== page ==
The AP: "Morgan Tsvangirai (SVAHNG'-ur-eye) is in Washington to ask the U.S. to give 'transitional support' to his government with President Robert Mugabe, a man many in the West accuse of trampling rights and choking off Zimbabwe's once vibrant economy."
The New York Times covers Obama day trip to Wisconsin yesterday. "Mr. Obama came to Green Bay, a city he praised for getting "more quality out of fewer health care dollars than many other communities," as part of an intense push for overhauling health care, his highest legislative priority. But with his insistence on a 'public option' generating increased skepticism on Capitol Hill, he defended it as necessary to spur competition in the marketplace. 'If the private insurance companies have to compete with a public option, it will keep them honest and it will help keep their prices down," Mr. Obama said. Arguing that controlling health costs is crucial to the nation's economic health, he said Republican criticism of a public plan was unfounded."
Video: Hypocrisy Watch: President Barack Obama recently met with two dozen senators to talk about various health care reform plans, including an idea that Obama had previously criticized when it was part of the McCain campaign.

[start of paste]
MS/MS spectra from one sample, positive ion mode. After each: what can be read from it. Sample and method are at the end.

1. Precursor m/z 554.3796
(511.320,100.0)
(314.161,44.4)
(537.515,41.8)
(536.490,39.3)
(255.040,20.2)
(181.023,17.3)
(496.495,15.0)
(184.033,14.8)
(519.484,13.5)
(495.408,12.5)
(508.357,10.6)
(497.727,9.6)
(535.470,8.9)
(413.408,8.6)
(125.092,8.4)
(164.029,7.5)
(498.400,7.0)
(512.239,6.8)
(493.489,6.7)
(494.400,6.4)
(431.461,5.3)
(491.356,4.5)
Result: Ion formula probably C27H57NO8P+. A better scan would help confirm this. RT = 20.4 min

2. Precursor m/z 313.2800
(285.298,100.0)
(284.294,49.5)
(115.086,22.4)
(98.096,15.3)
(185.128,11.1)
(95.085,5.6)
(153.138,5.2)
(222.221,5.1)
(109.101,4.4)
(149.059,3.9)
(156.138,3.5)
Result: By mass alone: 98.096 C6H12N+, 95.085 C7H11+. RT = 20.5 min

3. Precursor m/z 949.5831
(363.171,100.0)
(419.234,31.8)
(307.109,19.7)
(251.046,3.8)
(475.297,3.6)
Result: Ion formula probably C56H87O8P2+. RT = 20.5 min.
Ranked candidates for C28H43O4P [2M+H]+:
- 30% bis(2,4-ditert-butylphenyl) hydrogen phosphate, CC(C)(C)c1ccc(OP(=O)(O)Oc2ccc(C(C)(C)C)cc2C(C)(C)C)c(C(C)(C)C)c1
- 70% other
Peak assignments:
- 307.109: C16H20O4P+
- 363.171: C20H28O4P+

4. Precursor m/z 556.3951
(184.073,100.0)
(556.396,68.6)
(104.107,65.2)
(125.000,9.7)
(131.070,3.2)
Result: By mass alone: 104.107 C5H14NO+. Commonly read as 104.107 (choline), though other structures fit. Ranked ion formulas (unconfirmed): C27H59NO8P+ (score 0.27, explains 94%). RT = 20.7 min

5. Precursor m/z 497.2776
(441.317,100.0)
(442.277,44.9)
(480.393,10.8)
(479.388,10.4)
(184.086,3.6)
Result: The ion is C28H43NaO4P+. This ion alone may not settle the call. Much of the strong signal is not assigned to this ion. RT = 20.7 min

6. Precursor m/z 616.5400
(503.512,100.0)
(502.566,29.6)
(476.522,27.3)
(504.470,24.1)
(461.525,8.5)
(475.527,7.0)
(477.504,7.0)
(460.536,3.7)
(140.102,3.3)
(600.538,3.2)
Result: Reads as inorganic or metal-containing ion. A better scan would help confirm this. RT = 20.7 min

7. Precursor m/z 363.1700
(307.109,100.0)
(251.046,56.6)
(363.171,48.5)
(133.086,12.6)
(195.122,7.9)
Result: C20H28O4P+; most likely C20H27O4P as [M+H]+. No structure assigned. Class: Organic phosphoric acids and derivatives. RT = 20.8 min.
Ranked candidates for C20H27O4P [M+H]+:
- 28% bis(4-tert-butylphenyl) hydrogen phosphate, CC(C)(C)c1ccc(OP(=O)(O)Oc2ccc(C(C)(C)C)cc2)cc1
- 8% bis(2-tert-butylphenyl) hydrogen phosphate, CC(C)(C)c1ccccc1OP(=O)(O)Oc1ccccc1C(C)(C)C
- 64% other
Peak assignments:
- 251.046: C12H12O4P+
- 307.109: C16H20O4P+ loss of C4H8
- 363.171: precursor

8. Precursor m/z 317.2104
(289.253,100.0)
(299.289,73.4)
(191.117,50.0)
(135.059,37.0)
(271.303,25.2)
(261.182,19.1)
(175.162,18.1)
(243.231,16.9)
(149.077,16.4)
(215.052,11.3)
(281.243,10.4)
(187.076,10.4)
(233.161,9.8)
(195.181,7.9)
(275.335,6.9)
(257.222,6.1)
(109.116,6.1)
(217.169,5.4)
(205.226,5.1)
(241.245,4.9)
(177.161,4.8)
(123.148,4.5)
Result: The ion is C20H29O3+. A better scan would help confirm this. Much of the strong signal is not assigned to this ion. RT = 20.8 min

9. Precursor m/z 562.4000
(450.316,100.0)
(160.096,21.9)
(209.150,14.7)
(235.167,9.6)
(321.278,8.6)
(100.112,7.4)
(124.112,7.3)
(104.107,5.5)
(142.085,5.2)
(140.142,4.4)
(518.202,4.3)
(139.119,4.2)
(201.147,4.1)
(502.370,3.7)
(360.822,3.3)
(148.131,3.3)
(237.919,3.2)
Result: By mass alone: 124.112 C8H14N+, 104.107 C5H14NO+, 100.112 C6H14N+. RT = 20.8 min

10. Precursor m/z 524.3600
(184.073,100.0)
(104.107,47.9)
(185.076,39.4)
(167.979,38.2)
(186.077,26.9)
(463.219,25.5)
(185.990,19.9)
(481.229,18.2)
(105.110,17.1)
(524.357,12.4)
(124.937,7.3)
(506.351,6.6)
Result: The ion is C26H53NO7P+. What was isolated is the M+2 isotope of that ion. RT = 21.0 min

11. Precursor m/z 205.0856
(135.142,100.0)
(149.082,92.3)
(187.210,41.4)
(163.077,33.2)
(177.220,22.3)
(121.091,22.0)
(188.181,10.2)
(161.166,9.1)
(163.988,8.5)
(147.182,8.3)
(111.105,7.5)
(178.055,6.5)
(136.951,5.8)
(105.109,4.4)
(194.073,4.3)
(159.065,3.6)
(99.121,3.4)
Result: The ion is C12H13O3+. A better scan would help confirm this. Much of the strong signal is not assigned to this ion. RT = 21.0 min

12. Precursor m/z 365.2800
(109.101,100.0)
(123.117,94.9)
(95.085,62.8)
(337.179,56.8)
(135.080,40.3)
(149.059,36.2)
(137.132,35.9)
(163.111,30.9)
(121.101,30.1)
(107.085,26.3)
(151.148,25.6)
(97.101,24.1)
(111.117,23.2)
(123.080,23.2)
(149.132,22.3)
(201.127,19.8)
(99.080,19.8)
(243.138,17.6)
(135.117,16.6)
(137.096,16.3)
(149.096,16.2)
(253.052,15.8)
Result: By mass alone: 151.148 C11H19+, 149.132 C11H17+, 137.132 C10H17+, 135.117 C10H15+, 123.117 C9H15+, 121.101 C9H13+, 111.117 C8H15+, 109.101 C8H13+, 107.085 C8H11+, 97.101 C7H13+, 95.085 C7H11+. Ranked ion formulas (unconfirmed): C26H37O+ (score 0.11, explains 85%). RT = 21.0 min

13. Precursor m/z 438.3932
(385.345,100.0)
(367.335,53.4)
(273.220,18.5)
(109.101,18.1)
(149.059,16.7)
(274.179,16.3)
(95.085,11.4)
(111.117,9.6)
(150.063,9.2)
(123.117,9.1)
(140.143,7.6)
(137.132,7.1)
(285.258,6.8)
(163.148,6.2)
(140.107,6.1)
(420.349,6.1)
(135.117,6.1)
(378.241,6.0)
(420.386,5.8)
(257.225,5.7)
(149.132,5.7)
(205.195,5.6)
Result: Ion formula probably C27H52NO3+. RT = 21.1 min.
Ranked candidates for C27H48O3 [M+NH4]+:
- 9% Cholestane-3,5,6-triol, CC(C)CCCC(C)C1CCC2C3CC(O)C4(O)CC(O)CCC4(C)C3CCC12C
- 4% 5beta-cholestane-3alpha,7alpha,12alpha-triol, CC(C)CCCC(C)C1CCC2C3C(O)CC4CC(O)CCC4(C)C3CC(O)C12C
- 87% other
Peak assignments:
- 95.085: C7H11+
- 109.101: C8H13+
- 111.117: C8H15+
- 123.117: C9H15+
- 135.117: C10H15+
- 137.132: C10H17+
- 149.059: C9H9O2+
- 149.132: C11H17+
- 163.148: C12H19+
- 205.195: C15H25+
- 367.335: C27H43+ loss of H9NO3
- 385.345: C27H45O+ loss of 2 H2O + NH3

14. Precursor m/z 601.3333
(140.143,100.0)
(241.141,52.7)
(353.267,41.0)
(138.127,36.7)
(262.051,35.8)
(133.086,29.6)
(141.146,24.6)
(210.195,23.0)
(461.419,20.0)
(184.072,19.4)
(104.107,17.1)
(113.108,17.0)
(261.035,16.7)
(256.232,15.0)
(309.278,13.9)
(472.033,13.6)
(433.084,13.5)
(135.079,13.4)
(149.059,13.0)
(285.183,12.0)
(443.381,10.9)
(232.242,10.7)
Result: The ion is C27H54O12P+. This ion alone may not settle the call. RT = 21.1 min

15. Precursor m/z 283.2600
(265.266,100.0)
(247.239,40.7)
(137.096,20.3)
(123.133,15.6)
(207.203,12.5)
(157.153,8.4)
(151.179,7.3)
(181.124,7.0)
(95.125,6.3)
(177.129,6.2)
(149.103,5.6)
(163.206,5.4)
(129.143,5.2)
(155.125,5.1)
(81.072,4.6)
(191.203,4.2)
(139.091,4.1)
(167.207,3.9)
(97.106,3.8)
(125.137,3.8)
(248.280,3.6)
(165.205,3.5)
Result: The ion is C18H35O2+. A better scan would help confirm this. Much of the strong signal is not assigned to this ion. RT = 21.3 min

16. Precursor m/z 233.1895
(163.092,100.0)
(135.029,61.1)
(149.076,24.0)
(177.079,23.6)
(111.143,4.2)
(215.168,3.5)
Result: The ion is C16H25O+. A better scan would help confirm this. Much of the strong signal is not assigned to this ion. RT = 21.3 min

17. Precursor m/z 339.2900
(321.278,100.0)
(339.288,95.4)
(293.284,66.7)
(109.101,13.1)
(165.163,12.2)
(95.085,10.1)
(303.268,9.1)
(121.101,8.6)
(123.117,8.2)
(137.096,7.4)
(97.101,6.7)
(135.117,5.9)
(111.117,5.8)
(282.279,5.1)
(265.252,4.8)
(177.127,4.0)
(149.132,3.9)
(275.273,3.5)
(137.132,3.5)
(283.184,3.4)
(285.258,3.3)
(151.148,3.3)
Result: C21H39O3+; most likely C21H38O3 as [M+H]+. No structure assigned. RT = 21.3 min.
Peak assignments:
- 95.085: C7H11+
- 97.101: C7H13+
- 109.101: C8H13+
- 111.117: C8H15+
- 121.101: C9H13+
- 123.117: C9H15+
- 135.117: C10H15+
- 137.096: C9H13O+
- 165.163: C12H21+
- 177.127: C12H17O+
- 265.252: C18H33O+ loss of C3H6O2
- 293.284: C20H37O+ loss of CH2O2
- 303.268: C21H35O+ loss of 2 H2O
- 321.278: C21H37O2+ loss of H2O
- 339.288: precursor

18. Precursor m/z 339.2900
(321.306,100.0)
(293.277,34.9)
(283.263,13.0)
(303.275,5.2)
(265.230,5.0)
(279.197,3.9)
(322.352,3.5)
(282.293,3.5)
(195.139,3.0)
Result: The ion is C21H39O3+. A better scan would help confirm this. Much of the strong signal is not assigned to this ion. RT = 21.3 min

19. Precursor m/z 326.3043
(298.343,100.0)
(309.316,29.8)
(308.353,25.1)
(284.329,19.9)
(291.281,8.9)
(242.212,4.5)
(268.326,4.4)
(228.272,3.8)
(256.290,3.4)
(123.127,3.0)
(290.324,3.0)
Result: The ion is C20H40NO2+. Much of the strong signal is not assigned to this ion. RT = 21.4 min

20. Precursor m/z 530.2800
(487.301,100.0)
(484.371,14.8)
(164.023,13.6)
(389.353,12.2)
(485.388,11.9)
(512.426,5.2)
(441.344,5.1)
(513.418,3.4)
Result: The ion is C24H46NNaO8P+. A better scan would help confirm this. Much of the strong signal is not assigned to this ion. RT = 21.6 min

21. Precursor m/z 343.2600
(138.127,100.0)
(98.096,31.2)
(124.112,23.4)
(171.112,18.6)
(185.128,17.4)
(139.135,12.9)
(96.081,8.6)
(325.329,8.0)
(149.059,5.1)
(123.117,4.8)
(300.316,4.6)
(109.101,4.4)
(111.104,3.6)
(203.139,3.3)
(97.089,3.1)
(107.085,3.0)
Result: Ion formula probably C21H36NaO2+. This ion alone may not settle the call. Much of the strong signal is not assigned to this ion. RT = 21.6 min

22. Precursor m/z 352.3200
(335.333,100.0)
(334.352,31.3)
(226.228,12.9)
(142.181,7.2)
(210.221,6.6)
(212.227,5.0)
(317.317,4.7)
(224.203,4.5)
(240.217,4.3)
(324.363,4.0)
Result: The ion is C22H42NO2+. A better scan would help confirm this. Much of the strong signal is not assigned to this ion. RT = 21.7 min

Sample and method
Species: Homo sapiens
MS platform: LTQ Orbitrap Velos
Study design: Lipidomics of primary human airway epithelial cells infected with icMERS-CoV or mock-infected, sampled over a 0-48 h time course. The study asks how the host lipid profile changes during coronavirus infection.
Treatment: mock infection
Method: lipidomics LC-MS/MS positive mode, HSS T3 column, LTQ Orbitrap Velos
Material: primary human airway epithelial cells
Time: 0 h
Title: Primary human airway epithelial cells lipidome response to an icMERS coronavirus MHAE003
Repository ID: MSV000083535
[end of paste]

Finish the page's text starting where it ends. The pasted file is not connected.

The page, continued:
Responding to Obama's event, Wisconsin Rep. Paul Ryan (R) held a conference call with reporters, in which he denounced Obama's plans for health care, NBC's Katelin Schartz reports. "The difference between the President's rhetoric and actual plan is quite astounding. When you take a look at what the president is saying and what he is proposing, they are two entirely different things," he said.
Ryan also criticized Obama's support for a public/government insurance option. He argued that a public option would ultimately become a "public plan monopoly," and its only true goal would be creating a government run system that consumes 17% of our economy to run.
"The Obama administration has all but abandoned plans to allow Guantanamo Bay detainees who have been cleared for release to live in the United States, administration officials said yesterday, a decision that reflects bipartisan congressional opposition to admitting such prisoners but complicates efforts to persuade European allies to accept them," the Washington Post front-pages. Four Uighur detainees, Chinese Muslims who were incarcerated at the U.S. military prison in Cuba for more than seven years, arrived early yesterday in Bermuda, where they will become foreign guest workers. An administration official said the United States is engaged in negotiations with other countries, including Palau, an island nation in the western Pacific, to find places for the remaining 13 Uighurs held at Guantanamo."